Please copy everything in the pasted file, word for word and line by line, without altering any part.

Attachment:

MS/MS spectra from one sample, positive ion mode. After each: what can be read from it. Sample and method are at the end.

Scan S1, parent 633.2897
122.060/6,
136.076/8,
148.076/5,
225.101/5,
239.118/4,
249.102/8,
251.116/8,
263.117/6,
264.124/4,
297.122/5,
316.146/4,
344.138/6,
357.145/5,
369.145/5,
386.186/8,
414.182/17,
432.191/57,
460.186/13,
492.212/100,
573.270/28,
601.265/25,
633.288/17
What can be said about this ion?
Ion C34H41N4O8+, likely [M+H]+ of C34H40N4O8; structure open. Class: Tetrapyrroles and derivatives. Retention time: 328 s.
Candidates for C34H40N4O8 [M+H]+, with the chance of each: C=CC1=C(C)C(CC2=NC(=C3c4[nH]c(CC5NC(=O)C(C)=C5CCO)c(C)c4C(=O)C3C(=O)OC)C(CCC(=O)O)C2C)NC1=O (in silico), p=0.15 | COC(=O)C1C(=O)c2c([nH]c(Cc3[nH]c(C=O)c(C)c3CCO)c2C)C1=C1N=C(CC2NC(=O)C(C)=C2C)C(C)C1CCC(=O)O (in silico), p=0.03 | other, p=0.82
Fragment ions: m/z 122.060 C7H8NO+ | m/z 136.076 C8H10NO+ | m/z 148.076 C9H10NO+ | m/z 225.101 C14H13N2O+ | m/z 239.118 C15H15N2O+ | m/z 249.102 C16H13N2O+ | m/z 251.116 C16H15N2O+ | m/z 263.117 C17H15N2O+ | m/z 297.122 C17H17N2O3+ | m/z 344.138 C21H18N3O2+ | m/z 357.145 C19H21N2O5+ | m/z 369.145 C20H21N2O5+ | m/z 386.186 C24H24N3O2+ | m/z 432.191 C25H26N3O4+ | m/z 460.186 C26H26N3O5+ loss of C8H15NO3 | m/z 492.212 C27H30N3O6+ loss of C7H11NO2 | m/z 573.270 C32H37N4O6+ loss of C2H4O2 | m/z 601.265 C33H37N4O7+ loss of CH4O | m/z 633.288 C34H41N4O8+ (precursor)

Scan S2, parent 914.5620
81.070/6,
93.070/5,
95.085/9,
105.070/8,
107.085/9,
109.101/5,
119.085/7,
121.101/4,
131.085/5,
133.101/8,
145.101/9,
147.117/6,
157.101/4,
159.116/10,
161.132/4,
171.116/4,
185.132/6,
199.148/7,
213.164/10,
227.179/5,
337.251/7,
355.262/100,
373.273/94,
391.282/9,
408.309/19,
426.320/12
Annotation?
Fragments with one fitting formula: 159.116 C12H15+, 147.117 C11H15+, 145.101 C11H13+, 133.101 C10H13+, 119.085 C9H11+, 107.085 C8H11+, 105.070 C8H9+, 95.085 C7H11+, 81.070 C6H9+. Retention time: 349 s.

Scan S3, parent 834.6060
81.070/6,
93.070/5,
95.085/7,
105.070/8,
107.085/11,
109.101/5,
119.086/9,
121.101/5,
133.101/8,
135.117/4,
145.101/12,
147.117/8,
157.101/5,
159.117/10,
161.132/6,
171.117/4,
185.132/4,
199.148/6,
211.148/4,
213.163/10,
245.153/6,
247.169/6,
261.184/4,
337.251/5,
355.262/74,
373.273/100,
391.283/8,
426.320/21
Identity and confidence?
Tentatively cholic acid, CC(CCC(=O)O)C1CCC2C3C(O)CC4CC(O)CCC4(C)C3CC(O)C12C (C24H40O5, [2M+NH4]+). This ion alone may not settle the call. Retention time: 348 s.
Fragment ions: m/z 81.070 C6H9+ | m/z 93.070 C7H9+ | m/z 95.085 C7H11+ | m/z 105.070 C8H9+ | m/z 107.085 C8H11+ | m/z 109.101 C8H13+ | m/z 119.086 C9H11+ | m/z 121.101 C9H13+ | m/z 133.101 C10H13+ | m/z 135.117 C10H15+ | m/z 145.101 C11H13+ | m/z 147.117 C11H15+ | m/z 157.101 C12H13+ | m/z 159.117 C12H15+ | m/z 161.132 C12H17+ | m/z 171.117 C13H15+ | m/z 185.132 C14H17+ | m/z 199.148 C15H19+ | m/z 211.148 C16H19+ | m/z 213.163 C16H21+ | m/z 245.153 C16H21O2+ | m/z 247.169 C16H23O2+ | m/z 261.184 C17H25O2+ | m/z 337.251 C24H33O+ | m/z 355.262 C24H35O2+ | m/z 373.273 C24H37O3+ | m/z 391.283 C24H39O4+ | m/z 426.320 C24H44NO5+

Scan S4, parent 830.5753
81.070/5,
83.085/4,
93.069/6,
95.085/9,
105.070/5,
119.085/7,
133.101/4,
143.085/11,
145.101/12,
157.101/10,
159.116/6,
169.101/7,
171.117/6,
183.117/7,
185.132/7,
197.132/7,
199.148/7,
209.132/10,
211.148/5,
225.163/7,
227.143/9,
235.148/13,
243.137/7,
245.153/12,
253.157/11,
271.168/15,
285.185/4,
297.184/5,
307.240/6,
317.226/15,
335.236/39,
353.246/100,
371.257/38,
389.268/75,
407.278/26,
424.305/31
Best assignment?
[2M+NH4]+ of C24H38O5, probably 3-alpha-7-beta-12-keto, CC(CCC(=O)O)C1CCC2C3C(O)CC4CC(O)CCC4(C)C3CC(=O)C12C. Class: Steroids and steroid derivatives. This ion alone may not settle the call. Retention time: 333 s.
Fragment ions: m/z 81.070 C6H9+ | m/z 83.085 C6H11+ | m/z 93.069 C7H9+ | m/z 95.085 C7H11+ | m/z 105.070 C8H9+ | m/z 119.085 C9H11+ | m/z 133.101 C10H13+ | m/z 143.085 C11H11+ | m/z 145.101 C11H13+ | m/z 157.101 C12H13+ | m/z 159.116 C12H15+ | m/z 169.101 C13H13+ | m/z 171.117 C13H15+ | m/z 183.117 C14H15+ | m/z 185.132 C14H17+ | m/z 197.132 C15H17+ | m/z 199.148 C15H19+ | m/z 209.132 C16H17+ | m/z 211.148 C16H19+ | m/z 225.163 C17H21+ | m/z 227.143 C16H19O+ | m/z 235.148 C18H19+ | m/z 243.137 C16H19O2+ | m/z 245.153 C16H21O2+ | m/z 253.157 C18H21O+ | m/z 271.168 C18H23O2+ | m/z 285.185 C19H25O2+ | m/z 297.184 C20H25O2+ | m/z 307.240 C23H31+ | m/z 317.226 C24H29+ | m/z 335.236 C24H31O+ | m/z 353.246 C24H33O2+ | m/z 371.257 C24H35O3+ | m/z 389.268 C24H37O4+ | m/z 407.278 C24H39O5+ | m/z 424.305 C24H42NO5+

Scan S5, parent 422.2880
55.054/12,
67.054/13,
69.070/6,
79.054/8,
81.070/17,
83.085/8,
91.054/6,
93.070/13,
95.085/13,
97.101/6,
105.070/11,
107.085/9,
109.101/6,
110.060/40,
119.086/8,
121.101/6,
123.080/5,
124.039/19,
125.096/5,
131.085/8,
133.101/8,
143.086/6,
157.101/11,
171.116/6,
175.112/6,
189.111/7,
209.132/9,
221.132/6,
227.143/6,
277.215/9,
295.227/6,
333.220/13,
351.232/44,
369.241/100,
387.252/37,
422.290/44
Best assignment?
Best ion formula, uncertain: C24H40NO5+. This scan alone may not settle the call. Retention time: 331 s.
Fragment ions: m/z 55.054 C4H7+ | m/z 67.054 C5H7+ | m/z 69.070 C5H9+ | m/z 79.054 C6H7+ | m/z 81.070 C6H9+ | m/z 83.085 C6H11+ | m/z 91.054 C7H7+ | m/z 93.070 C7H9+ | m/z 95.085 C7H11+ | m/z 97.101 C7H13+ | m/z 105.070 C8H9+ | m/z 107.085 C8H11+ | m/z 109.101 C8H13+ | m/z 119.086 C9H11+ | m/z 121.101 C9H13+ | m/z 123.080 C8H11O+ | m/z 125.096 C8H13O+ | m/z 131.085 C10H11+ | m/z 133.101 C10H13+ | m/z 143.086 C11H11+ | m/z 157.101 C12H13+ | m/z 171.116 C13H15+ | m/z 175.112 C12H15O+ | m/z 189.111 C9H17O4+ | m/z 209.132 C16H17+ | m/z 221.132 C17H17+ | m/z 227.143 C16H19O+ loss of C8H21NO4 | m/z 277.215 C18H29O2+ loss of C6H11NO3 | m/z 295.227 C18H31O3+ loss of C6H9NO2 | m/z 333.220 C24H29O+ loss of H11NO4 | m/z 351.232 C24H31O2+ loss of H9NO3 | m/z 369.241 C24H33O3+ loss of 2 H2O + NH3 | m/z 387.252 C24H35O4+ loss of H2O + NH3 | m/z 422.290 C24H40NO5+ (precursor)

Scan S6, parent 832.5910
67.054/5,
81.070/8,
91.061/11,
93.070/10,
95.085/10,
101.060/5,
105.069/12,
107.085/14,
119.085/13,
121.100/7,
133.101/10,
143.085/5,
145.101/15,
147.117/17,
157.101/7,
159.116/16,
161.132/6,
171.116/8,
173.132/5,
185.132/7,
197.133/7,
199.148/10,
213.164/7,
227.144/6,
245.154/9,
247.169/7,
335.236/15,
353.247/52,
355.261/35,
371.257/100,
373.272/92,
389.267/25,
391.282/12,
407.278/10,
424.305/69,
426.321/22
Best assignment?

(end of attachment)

MS/MS spectra from one sample, positive ion mode. After each: what can be read from it. Sample and method are at the end.

Scan S1, parent 633.2897
122.060/6,
136.076/8,
148.076/5,
225.101/5,
239.118/4,
249.102/8,
251.116/8,
263.117/6,
264.124/4,
297.122/5,
316.146/4,
344.138/6,
357.145/5,
369.145/5,
386.186/8,
414.182/17,
432.191/57,
460.186/13,
492.212/100,
573.270/28,
601.265/25,
633.288/17
What can be said about this ion?
Ion C34H41N4O8+, likely [M+H]+ of C34H40N4O8; structure open. Class: Tetrapyrroles and derivatives. Retention time: 328 s.
Candidates for C34H40N4O8 [M+H]+, with the chance of each: C=CC1=C(C)C(CC2=NC(=C3c4[nH]c(CC5NC(=O)C(C)=C5CCO)c(C)c4C(=O)C3C(=O)OC)C(CCC(=O)O)C2C)NC1=O (in silico), p=0.15 | COC(=O)C1C(=O)c2c([nH]c(Cc3[nH]c(C=O)c(C)c3CCO)c2C)C1=C1N=C(CC2NC(=O)C(C)=C2C)C(C)C1CCC(=O)O (in silico), p=0.03 | other, p=0.82
Fragment ions: m/z 122.060 C7H8NO+ | m/z 136.076 C8H10NO+ | m/z 148.076 C9H10NO+ | m/z 225.101 C14H13N2O+ | m/z 239.118 C15H15N2O+ | m/z 249.102 C16H13N2O+ | m/z 251.116 C16H15N2O+ | m/z 263.117 C17H15N2O+ | m/z 297.122 C17H17N2O3+ | m/z 344.138 C21H18N3O2+ | m/z 357.145 C19H21N2O5+ | m/z 369.145 C20H21N2O5+ | m/z 386.186 C24H24N3O2+ | m/z 432.191 C25H26N3O4+ | m/z 460.186 C26H26N3O5+ loss of C8H15NO3 | m/z 492.212 C27H30N3O6+ loss of C7H11NO2 | m/z 573.270 C32H37N4O6+ loss of C2H4O2 | m/z 601.265 C33H37N4O7+ loss of CH4O | m/z 633.288 C34H41N4O8+ (precursor)

Scan S2, parent 914.5620
81.070/6,
93.070/5,
95.085/9,
105.070/8,
107.085/9,
109.101/5,
119.085/7,
121.101/4,
131.085/5,
133.101/8,
145.101/9,
147.117/6,
157.101/4,
159.116/10,
161.132/4,
171.116/4,
185.132/6,
199.148/7,
213.164/10,
227.179/5,
337.251/7,
355.262/100,
373.273/94,
391.282/9,
408.309/19,
426.320/12
Annotation?
Fragments with one fitting formula: 159.116 C12H15+, 147.117 C11H15+, 145.101 C11H13+, 133.101 C10H13+, 119.085 C9H11+, 107.085 C8H11+, 105.070 C8H9+, 95.085 C7H11+, 81.070 C6H9+. Retention time: 349 s.

Scan S3, parent 834.6060
81.070/6,
93.070/5,
95.085/7,
105.070/8,
107.085/11,
109.101/5,
119.086/9,
121.101/5,
133.101/8,
135.117/4,
145.101/12,
147.117/8,
157.101/5,
159.117/10,
161.132/6,
171.117/4,
185.132/4,
199.148/6,
211.148/4,
213.163/10,
245.153/6,
247.169/6,
261.184/4,
337.251/5,
355.262/74,
373.273/100,
391.283/8,
426.320/21
Identity and confidence?
Tentatively cholic acid, CC(CCC(=O)O)C1CCC2C3C(O)CC4CC(O)CCC4(C)C3CC(O)C12C (C24H40O5, [2M+NH4]+). This ion alone may not settle the call. Retention time: 348 s.
Fragment ions: m/z 81.070 C6H9+ | m/z 93.070 C7H9+ | m/z 95.085 C7H11+ | m/z 105.070 C8H9+ | m/z 107.085 C8H11+ | m/z 109.101 C8H13+ | m/z 119.086 C9H11+ | m/z 121.101 C9H13+ | m/z 133.101 C10H13+ | m/z 135.117 C10H15+ | m/z 145.101 C11H13+ | m/z 147.117 C11H15+ | m/z 157.101 C12H13+ | m/z 159.117 C12H15+ | m/z 161.132 C12H17+ | m/z 171.117 C13H15+ | m/z 185.132 C14H17+ | m/z 199.148 C15H19+ | m/z 211.148 C16H19+ | m/z 213.163 C16H21+ | m/z 245.153 C16H21O2+ | m/z 247.169 C16H23O2+ | m/z 261.184 C17H25O2+ | m/z 337.251 C24H33O+ | m/z 355.262 C24H35O2+ | m/z 373.273 C24H37O3+ | m/z 391.283 C24H39O4+ | m/z 426.320 C24H44NO5+

Scan S4, parent 830.5753
81.070/5,
83.085/4,
93.069/6,
95.085/9,
105.070/5,
119.085/7,
133.101/4,
143.085/11,
145.101/12,
157.101/10,
159.116/6,
169.101/7,
171.117/6,
183.117/7,
185.132/7,
197.132/7,
199.148/7,
209.132/10,
211.148/5,
225.163/7,
227.143/9,
235.148/13,
243.137/7,
245.153/12,
253.157/11,
271.168/15,
285.185/4,
297.184/5,
307.240/6,
317.226/15,
335.236/39,
353.246/100,
371.257/38,
389.268/75,
407.278/26,
424.305/31
Best assignment?
[2M+NH4]+ of C24H38O5, probably 3-alpha-7-beta-12-keto, CC(CCC(=O)O)C1CCC2C3C(O)CC4CC(O)CCC4(C)C3CC(=O)C12C. Class: Steroids and steroid derivatives. This ion alone may not settle the call. Retention time: 333 s.
Fragment ions: m/z 81.070 C6H9+ | m/z 83.085 C6H11+ | m/z 93.069 C7H9+ | m/z 95.085 C7H11+ | m/z 105.070 C8H9+ | m/z 119.085 C9H11+ | m/z 133.101 C10H13+ | m/z 143.085 C11H11+ | m/z 145.101 C11H13+ | m/z 157.101 C12H13+ | m/z 159.116 C12H15+ | m/z 169.101 C13H13+ | m/z 171.117 C13H15+ | m/z 183.117 C14H15+ | m/z 185.132 C14H17+ | m/z 197.132 C15H17+ | m/z 199.148 C15H19+ | m/z 209.132 C16H17+ | m/z 211.148 C16H19+ | m/z 225.163 C17H21+ | m/z 227.143 C16H19O+ | m/z 235.148 C18H19+ | m/z 243.137 C16H19O2+ | m/z 245.153 C16H21O2+ | m/z 253.157 C18H21O+ | m/z 271.168 C18H23O2+ | m/z 285.185 C19H25O2+ | m/z 297.184 C20H25O2+ | m/z 307.240 C23H31+ | m/z 317.226 C24H29+ | m/z 335.236 C24H31O+ | m/z 353.246 C24H33O2+ | m/z 371.257 C24H35O3+ | m/z 389.268 C24H37O4+ | m/z 407.278 C24H39O5+ | m/z 424.305 C24H42NO5+

Scan S5, parent 422.2880
55.054/12,
67.054/13,
69.070/6,
79.054/8,
81.070/17,
83.085/8,
91.054/6,
93.070/13,
95.085/13,
97.101/6,
105.070/11,
107.085/9,
109.101/6,
110.060/40,
119.086/8,
121.101/6,
123.080/5,
124.039/19,
125.096/5,
131.085/8,
133.101/8,
143.086/6,
157.101/11,
171.116/6,
175.112/6,
189.111/7,
209.132/9,
221.132/6,
227.143/6,
277.215/9,
295.227/6,
333.220/13,
351.232/44,
369.241/100,
387.252/37,
422.290/44
Best assignment?
Best ion formula, uncertain: C24H40NO5+. This scan alone may not settle the call. Retention time: 331 s.
Fragment ions: m/z 55.054 C4H7+ | m/z 67.054 C5H7+ | m/z 69.070 C5H9+ | m/z 79.054 C6H7+ | m/z 81.070 C6H9+ | m/z 83.085 C6H11+ | m/z 91.054 C7H7+ | m/z 93.070 C7H9+ | m/z 95.085 C7H11+ | m/z 97.101 C7H13+ | m/z 105.070 C8H9+ | m/z 107.085 C8H11+ | m/z 109.101 C8H13+ | m/z 119.086 C9H11+ | m/z 121.101 C9H13+ | m/z 123.080 C8H11O+ | m/z 125.096 C8H13O+ | m/z 131.085 C10H11+ | m/z 133.101 C10H13+ | m/z 143.086 C11H11+ | m/z 157.101 C12H13+ | m/z 171.116 C13H15+ | m/z 175.112 C12H15O+ | m/z 189.111 C9H17O4+ | m/z 209.132 C16H17+ | m/z 221.132 C17H17+ | m/z 227.143 C16H19O+ loss of C8H21NO4 | m/z 277.215 C18H29O2+ loss of C6H11NO3 | m/z 295.227 C18H31O3+ loss of C6H9NO2 | m/z 333.220 C24H29O+ loss of H11NO4 | m/z 351.232 C24H31O2+ loss of H9NO3 | m/z 369.241 C24H33O3+ loss of 2 H2O + NH3 | m/z 387.252 C24H35O4+ loss of H2O + NH3 | m/z 422.290 C24H40NO5+ (precursor)

Scan S6, parent 832.5910
67.054/5,
81.070/8,
91.061/11,
93.070/10,
95.085/10,
101.060/5,
105.069/12,
107.085/14,
119.085/13,
121.100/7,
133.101/10,
143.085/5,
145.101/15,
147.117/17,
157.101/7,
159.116/16,
161.132/6,
171.116/8,
173.132/5,
185.132/7,
197.133/7,
199.148/10,
213.164/7,
227.144/6,
245.154/9,
247.169/7,
335.236/15,
353.247/52,
355.261/35,
371.257/100,
373.272/92,
389.267/25,
391.282/12,
407.278/10,
424.305/69,
426.321/22
Best assignment?